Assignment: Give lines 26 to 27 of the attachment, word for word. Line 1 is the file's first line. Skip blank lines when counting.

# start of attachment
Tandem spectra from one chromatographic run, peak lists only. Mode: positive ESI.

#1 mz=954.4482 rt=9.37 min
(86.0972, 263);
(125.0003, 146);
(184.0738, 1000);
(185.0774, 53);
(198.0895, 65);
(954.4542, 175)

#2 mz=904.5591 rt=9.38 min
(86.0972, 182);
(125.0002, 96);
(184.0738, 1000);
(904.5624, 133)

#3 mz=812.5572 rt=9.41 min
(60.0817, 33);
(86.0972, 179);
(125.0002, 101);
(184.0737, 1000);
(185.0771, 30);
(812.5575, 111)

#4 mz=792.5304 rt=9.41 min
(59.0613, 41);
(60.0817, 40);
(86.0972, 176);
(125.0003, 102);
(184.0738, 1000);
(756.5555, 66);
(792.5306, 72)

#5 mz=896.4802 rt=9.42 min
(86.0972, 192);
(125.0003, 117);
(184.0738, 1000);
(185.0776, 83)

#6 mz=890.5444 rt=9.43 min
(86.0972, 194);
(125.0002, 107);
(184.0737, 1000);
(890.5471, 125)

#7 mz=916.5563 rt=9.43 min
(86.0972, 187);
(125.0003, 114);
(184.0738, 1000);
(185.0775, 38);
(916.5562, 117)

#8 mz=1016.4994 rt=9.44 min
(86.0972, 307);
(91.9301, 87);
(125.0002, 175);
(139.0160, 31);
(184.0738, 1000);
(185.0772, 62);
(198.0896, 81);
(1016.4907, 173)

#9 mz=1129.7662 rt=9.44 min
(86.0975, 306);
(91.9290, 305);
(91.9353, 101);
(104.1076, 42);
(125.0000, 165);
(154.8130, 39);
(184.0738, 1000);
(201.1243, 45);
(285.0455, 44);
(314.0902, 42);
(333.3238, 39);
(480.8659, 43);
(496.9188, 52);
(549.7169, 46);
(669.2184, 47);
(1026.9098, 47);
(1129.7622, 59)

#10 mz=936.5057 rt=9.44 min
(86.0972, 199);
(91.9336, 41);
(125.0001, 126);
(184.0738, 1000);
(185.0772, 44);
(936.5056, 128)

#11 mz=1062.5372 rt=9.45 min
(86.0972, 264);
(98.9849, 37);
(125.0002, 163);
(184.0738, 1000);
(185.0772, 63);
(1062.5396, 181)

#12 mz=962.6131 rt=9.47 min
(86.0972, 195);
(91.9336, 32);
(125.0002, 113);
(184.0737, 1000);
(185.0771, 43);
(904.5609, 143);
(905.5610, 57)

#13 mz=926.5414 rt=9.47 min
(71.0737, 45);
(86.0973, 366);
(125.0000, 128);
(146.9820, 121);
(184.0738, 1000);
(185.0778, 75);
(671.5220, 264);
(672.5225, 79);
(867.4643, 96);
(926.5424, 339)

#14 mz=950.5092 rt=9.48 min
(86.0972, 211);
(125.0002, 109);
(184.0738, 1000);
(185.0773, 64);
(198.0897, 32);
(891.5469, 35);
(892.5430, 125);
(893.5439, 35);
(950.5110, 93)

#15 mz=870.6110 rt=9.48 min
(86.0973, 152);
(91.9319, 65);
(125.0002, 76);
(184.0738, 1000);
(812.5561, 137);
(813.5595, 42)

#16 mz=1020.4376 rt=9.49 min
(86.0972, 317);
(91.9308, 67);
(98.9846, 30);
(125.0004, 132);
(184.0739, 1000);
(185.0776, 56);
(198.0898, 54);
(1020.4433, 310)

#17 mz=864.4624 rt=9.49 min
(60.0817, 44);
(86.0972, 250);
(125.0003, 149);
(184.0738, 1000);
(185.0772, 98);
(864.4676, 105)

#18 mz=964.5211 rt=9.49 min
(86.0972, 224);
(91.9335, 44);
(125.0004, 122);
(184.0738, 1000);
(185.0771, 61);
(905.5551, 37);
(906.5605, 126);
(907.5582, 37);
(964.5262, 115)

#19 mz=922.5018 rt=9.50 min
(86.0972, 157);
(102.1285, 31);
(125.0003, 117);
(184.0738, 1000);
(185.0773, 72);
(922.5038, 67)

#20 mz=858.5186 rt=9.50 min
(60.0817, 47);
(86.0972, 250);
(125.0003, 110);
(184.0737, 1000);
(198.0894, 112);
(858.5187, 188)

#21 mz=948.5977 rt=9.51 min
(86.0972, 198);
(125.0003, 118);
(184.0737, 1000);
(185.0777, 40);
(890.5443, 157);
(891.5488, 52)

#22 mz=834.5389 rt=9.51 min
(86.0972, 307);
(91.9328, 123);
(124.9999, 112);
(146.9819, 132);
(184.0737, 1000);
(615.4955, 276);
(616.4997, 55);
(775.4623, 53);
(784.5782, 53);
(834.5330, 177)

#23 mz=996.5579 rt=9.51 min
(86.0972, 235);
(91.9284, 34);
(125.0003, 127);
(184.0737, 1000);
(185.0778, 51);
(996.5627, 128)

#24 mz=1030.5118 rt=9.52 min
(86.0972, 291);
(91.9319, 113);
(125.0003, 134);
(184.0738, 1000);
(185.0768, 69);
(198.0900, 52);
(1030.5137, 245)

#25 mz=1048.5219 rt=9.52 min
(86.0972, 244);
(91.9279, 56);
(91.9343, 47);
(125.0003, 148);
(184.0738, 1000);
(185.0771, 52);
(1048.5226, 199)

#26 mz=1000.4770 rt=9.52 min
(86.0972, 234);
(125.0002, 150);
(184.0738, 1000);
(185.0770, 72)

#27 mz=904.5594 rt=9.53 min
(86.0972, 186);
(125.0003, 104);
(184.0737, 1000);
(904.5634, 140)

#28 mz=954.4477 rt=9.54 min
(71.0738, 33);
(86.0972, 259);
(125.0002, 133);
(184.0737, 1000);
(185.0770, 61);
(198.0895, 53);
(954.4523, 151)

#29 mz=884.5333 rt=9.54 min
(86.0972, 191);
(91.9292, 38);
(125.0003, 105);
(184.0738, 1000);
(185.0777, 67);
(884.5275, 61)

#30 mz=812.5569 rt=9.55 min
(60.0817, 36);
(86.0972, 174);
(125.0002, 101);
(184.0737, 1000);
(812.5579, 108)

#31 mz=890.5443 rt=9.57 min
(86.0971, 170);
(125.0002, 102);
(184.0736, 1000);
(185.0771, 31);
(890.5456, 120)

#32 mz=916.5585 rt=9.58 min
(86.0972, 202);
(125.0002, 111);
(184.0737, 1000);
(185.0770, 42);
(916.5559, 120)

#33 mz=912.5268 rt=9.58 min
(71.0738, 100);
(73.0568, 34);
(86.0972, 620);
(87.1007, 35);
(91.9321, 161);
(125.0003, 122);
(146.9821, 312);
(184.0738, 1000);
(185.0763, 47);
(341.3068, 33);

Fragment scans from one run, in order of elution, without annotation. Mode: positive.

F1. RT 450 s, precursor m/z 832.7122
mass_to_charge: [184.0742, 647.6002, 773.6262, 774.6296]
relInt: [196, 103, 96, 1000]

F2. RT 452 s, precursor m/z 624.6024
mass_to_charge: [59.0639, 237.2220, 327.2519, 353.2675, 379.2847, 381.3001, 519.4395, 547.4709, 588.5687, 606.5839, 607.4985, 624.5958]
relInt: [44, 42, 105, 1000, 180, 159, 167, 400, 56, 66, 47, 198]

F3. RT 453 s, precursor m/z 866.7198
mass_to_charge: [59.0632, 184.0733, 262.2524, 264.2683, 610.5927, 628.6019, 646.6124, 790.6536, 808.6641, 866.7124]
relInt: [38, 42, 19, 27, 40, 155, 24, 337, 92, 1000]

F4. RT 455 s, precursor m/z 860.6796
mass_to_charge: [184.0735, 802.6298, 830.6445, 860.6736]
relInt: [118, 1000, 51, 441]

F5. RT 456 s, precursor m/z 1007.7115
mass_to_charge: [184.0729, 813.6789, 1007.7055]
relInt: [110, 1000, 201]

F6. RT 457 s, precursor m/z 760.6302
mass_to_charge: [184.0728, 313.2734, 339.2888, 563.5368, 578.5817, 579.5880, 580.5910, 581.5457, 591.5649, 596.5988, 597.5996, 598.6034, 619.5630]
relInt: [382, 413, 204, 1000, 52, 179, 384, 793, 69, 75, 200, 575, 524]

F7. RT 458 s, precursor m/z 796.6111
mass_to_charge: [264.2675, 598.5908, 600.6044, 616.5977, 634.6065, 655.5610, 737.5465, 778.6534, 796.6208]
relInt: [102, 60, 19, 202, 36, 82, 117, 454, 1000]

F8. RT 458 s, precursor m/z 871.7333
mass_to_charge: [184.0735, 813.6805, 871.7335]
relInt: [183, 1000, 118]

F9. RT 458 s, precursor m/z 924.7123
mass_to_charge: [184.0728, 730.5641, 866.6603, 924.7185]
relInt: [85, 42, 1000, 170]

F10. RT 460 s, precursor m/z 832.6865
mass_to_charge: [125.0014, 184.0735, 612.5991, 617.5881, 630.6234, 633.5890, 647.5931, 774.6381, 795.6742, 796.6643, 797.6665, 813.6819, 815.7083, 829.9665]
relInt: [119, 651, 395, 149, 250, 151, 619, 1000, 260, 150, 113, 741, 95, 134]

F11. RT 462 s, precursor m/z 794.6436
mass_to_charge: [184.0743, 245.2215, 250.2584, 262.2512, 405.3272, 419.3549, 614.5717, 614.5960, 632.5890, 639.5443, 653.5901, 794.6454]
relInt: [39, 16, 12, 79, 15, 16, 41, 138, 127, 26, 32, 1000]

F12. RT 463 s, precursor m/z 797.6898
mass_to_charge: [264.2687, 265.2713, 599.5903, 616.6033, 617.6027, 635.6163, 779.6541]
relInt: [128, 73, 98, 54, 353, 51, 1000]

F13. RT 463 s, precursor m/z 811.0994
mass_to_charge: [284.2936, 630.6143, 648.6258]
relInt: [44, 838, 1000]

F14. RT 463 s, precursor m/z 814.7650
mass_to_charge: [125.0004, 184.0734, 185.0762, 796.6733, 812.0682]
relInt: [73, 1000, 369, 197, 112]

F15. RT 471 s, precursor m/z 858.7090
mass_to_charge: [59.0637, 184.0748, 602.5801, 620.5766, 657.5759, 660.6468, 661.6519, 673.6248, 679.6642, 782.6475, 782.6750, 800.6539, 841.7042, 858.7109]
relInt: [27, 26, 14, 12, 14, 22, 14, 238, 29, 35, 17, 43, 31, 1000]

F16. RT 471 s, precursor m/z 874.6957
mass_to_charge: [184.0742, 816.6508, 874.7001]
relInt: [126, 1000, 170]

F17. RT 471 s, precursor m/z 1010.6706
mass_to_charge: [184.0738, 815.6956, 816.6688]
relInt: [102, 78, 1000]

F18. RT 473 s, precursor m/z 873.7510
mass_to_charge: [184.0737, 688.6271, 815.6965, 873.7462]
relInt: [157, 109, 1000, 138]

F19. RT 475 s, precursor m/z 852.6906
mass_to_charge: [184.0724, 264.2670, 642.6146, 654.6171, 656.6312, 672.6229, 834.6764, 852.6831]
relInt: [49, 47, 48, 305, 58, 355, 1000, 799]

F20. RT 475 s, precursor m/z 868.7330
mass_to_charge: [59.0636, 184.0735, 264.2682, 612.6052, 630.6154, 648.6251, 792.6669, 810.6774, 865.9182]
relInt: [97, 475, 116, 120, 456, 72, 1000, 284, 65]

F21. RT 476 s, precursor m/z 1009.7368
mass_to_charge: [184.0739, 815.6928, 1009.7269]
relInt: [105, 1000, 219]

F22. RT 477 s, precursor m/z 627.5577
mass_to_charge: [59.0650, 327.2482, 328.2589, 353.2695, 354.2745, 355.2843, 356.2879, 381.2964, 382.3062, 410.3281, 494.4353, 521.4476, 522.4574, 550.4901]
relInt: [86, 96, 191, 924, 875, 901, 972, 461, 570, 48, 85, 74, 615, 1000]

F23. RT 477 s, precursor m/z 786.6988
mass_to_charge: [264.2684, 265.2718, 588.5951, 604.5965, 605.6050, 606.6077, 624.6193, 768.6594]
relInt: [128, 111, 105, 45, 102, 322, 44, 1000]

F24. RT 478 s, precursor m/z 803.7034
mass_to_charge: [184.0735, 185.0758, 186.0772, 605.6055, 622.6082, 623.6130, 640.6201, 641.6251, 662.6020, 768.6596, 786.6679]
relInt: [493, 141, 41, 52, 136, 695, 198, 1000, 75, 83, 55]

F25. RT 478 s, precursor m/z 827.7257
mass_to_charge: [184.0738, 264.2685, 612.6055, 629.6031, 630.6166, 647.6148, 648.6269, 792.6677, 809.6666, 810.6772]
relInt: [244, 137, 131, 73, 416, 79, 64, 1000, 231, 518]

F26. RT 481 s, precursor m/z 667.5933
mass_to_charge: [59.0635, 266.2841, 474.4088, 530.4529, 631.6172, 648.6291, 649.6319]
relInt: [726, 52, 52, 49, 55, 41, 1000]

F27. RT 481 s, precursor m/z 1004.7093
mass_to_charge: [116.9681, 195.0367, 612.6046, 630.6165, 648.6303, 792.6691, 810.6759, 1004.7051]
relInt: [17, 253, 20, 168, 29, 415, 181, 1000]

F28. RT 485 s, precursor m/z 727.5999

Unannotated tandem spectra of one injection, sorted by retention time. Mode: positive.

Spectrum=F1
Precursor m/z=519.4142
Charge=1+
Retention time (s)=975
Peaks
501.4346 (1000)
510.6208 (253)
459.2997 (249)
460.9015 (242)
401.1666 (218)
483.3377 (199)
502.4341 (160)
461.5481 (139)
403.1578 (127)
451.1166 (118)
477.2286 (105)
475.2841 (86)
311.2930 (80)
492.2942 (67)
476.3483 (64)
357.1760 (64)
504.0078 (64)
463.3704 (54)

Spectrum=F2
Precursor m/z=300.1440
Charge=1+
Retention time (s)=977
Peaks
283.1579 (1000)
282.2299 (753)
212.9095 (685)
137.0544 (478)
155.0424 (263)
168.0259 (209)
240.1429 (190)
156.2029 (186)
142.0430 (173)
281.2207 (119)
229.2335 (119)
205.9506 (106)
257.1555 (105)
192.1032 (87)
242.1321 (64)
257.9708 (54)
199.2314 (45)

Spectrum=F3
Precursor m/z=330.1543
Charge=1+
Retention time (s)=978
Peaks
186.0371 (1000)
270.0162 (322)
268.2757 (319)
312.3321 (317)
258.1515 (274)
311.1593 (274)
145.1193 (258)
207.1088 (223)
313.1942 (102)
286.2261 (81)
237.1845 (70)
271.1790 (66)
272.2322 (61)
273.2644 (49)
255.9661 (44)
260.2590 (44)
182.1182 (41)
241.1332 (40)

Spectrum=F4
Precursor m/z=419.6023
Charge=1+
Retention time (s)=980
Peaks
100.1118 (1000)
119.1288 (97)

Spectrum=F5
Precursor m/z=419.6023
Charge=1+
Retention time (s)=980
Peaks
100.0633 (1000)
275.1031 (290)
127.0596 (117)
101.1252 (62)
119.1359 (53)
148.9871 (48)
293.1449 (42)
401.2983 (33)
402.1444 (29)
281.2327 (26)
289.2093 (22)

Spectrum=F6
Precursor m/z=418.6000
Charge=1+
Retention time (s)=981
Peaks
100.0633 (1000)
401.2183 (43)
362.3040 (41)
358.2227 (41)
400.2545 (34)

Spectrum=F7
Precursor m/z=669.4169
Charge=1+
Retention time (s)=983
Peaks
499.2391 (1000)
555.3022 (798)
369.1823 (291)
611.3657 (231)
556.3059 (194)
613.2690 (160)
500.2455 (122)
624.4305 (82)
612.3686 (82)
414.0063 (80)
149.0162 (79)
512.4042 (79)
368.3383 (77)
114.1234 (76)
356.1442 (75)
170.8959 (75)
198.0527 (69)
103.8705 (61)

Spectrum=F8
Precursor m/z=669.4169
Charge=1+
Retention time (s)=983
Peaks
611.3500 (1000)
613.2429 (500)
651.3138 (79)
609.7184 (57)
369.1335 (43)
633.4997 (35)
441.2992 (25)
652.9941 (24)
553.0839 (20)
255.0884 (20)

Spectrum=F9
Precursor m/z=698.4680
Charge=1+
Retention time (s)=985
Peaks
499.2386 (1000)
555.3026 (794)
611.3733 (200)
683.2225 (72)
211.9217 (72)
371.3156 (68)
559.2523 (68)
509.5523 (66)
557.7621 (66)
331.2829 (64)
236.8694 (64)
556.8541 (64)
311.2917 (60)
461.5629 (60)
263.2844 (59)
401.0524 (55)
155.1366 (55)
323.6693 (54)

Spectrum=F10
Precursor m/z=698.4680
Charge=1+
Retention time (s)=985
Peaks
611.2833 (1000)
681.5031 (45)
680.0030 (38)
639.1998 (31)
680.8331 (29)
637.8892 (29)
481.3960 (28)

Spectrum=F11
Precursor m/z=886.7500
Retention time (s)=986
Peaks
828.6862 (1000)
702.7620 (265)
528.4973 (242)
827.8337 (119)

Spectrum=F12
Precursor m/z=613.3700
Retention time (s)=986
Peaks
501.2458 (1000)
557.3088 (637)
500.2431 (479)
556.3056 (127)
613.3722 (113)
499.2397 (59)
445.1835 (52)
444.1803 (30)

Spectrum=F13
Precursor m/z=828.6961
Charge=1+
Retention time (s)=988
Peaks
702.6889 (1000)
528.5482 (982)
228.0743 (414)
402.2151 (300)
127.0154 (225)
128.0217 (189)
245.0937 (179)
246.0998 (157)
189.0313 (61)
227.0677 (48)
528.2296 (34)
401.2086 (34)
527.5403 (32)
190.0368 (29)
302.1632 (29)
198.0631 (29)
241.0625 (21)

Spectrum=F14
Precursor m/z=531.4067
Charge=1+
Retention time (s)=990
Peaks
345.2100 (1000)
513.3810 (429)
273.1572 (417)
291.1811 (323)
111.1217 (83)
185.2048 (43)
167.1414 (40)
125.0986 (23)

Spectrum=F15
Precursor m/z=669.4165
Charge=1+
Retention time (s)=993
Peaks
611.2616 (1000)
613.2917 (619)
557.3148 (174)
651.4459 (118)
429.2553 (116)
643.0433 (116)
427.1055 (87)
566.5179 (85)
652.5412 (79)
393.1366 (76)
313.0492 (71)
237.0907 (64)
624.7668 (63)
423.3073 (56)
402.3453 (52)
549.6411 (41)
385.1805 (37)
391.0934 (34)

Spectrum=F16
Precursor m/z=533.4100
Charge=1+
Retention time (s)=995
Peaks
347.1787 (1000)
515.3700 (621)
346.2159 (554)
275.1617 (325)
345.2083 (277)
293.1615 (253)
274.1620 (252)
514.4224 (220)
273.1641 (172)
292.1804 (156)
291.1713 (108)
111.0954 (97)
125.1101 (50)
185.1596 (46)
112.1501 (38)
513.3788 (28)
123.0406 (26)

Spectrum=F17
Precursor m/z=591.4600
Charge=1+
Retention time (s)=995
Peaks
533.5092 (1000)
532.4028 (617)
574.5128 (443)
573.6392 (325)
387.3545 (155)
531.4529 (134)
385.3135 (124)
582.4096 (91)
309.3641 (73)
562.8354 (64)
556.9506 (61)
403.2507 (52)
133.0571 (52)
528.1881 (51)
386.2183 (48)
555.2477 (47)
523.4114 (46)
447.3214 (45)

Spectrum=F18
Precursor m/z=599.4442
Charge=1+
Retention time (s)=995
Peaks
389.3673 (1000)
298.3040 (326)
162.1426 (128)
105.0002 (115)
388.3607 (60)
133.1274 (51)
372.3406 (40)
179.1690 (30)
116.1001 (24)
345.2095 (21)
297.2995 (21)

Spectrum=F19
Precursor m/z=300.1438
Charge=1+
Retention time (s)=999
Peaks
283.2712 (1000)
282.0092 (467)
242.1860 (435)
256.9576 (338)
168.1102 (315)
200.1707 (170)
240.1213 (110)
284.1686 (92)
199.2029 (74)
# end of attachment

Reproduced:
(184.0738, 1000);
(756.5555, 66);